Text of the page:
Updated: Feb 7
Within the STriTuVaD project, the consortium is developing a methodology to generate in silico patients to enhance the data from the Phase II clinical trial that started in September with the first patients’ enrollment.
But how exactly is the information from computer simulations combined with data from the clinical trial?
The approach is detailed in a paper authored by Dr Kiagias et al., recently published on Frontiers in Medical Technology, where the authors propose a Bayesian hierarchical method for combining in silico and in vivo data into an augmented clinical trial using the UISS-TB simulator developed in the project.
The simulation platform
The Universal Immune System Simulator (UISS) previously described here, is an agent-based model (ABM) able to simulate the evolution of tuberculosis in the lung after RUTI vaccination.
This ABM produces in silico data from a number of biological entities and chemical species (e.g., cytokines) for an individual virtual patient, identified and characterised through an initial vector of 22 features (e.g. lymphocytes subpopulation levels, bacterial load, BMI).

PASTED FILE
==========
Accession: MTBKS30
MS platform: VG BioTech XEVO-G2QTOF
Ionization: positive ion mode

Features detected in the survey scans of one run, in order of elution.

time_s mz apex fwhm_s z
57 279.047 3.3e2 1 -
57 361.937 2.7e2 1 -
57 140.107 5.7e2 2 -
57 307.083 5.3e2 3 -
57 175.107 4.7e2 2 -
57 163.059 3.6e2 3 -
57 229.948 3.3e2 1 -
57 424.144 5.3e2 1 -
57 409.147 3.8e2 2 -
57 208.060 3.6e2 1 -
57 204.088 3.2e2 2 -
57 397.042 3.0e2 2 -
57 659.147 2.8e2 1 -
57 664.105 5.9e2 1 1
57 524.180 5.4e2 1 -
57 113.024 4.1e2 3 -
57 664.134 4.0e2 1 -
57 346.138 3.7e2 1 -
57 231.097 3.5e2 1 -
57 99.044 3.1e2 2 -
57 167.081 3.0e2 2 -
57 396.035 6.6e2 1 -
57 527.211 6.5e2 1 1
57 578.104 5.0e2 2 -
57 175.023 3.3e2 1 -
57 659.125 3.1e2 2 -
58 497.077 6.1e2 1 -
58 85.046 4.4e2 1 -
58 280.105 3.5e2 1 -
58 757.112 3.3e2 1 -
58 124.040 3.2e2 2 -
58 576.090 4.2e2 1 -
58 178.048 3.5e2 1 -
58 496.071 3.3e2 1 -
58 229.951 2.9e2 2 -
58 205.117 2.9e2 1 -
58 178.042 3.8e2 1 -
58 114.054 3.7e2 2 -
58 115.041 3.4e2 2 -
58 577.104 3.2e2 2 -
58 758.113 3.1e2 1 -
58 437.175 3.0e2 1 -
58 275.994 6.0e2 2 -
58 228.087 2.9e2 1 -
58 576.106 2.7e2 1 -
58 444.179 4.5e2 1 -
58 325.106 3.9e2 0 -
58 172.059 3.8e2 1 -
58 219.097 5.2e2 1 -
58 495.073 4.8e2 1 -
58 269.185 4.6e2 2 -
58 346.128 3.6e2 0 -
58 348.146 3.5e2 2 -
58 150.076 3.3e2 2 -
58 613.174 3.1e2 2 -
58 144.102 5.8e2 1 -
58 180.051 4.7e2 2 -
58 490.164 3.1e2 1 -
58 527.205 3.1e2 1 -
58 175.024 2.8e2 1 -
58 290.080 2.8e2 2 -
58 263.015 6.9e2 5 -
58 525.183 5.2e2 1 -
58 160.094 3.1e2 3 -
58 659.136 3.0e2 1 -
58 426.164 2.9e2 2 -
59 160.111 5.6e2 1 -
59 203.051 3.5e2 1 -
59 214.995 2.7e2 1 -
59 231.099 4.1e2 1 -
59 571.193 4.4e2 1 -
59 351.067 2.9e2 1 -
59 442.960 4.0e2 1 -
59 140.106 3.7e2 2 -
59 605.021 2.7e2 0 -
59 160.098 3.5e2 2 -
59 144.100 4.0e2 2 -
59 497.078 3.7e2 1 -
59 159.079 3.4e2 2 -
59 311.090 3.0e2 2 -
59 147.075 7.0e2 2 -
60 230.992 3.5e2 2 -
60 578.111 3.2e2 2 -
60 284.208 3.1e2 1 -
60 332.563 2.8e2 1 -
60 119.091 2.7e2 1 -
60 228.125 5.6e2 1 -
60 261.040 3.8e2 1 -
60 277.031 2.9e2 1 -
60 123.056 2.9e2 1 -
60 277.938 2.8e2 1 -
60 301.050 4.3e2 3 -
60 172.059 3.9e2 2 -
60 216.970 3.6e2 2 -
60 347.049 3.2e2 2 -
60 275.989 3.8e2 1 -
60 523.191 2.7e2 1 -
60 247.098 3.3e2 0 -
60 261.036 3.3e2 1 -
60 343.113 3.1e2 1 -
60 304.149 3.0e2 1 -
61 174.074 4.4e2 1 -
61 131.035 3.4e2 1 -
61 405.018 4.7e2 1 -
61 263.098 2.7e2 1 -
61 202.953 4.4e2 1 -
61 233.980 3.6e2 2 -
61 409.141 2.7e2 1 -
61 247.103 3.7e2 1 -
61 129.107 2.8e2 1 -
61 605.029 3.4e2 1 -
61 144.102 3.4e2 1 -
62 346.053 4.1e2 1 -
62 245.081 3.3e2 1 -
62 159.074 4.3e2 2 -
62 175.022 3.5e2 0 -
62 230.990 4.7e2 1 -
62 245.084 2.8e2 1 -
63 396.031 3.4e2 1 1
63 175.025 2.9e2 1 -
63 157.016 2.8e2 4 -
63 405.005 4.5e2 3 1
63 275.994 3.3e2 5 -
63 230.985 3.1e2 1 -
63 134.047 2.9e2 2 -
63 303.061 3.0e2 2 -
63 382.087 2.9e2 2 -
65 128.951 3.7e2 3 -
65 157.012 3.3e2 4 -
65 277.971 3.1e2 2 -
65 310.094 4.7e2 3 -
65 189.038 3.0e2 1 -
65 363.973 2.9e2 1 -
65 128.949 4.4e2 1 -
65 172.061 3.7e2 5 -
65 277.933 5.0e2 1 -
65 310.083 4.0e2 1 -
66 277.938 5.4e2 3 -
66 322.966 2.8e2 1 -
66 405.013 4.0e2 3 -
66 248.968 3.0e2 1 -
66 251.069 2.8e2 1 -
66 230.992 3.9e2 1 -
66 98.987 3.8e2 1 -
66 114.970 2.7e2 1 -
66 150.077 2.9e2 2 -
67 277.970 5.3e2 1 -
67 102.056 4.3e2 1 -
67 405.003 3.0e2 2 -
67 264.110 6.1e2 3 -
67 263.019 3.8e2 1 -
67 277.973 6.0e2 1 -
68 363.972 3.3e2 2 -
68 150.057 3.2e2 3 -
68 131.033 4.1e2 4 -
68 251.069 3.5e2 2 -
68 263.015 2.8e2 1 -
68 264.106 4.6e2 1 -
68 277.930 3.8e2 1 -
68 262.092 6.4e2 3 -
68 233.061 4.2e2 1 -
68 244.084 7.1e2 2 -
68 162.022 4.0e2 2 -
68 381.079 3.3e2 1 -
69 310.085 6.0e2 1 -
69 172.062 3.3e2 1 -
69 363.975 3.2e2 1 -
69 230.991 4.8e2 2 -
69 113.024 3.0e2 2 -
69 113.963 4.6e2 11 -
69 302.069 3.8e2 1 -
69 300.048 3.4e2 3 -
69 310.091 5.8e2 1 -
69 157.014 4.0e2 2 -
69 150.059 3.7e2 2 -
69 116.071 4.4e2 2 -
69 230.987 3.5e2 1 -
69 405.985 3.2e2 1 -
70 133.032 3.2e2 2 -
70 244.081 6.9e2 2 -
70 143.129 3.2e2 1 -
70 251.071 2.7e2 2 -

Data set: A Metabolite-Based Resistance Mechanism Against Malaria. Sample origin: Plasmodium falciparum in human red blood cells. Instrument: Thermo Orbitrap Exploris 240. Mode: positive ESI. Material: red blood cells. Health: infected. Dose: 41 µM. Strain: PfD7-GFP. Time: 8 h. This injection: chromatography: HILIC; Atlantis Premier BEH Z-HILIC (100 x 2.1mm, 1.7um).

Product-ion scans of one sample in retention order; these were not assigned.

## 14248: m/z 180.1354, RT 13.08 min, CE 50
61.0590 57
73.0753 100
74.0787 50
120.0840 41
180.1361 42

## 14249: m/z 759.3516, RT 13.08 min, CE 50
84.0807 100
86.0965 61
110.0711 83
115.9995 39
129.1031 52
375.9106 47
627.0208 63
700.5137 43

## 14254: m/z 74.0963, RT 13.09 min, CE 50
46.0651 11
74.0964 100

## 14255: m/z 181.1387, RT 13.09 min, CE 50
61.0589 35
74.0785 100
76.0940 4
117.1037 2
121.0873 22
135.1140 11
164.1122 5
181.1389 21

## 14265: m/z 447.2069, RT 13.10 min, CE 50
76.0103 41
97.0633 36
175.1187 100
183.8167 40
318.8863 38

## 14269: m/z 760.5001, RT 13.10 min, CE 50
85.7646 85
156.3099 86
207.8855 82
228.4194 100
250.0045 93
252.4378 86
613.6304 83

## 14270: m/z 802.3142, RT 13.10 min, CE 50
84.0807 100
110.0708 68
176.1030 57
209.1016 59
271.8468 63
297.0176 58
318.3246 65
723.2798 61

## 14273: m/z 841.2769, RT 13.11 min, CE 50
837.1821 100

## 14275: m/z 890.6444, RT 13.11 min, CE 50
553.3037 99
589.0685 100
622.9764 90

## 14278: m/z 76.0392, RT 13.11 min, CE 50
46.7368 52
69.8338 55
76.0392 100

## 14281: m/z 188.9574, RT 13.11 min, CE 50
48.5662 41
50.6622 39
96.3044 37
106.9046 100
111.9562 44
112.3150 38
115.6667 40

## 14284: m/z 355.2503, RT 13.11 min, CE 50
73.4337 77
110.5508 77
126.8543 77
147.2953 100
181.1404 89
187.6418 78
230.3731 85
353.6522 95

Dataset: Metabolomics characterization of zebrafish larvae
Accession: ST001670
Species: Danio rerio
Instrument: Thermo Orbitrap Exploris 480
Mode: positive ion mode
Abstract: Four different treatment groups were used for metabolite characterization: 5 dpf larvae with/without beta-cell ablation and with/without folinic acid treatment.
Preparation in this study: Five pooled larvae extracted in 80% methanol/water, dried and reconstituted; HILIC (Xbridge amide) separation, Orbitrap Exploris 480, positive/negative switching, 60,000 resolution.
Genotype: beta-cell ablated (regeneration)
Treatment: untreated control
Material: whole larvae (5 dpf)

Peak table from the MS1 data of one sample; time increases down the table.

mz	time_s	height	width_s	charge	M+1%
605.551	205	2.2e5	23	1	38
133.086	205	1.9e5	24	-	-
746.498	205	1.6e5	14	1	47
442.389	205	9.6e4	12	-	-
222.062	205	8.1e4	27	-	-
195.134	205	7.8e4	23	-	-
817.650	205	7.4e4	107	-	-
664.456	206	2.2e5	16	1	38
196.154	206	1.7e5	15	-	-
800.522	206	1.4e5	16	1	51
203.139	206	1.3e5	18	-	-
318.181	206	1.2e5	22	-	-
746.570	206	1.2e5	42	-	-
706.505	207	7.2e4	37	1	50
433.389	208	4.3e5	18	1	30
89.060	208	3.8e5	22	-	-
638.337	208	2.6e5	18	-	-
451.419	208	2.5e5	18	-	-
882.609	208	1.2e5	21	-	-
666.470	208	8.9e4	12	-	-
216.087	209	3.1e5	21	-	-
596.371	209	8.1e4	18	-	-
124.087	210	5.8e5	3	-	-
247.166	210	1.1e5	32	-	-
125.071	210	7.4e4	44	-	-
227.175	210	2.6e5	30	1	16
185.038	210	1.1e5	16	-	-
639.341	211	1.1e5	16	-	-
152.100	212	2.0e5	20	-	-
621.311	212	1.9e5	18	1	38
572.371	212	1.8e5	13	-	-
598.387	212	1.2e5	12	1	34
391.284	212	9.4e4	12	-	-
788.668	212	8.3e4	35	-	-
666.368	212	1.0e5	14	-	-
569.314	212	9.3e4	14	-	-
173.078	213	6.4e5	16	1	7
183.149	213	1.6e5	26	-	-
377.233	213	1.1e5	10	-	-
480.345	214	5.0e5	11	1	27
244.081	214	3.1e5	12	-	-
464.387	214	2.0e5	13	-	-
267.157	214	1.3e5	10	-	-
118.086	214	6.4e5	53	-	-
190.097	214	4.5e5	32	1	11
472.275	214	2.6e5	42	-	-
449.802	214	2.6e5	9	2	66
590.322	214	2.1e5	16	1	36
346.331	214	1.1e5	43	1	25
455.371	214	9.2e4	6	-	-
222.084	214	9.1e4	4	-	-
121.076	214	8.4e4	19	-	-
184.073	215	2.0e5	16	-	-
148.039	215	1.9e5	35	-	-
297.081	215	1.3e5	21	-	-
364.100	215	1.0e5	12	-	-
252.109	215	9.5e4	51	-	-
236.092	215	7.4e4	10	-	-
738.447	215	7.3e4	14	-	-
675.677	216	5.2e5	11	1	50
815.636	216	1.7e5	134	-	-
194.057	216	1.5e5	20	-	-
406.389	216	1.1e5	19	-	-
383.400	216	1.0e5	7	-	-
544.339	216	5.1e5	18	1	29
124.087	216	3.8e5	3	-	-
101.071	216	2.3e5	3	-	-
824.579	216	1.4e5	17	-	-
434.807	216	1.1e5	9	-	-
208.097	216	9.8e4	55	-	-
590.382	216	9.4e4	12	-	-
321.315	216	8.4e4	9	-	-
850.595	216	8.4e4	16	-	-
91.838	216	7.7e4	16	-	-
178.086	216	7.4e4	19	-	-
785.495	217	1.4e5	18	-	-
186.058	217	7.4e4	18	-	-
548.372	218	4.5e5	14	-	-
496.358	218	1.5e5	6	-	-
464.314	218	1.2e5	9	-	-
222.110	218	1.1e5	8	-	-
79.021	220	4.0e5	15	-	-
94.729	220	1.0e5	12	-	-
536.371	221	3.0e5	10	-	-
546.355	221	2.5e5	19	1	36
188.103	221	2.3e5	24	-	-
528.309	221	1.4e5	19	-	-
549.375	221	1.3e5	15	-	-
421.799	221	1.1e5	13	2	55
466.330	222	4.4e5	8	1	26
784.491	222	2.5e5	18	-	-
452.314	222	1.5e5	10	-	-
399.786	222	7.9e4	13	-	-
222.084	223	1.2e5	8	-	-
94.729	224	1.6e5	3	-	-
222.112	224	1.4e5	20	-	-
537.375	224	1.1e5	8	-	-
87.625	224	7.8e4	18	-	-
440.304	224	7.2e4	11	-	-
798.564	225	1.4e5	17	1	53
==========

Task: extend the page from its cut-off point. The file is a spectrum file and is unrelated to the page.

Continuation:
From the virtual patient to the virtual cohort
To create whole cohorts of virtual patients, the group of Prof Juarez and Dr Kiagias at the University of Sheffield tuned a novel approach especially for UISS-TB, that samples the features mentioned above either at once or sequentially and, based on the joint distribution of the population characteristics, simulates each virtual patient using UISS-TB and the recorded endpoint of the clinical trial.
The goal of this strategy is to reduce the number of real patients needed to test the efficacy of the adjuvant vaccine. It aims at doing so by combining the information from the in silico data coming from the UISS-TB simulator with the in vivo data from the clinical trial that is taking place in India, and this is done using a Bayesian approach (detailed in this paper by Juarez et al.)
The augmented clinical trials
Both sources of information, in vivo and in silico, are combined using a novel statistical coherent Bayesian approach capable of propagating the uncertainty from both sources of information onto the posterior distribution of the clinical endpoint. The contribution of the in silico experiment is controlled by a measure of compatibility with the in vivo data and weighted accordingly into the combined trial.
Indeed, it is important to balance the information between the two sources and to not overwhelm the information from the in vivo trial.
Using the information from in silico models to enhance clinical trials would allow to decrease their size and duration, that currently can reach between 5 and 7 years from Phase I to Phase III, and potentially speeding up the commercialisation of drugs or vaccines. These improvements translate into a lower final cost to the public, a crucial aspect for those countries with the highest rate of incidence.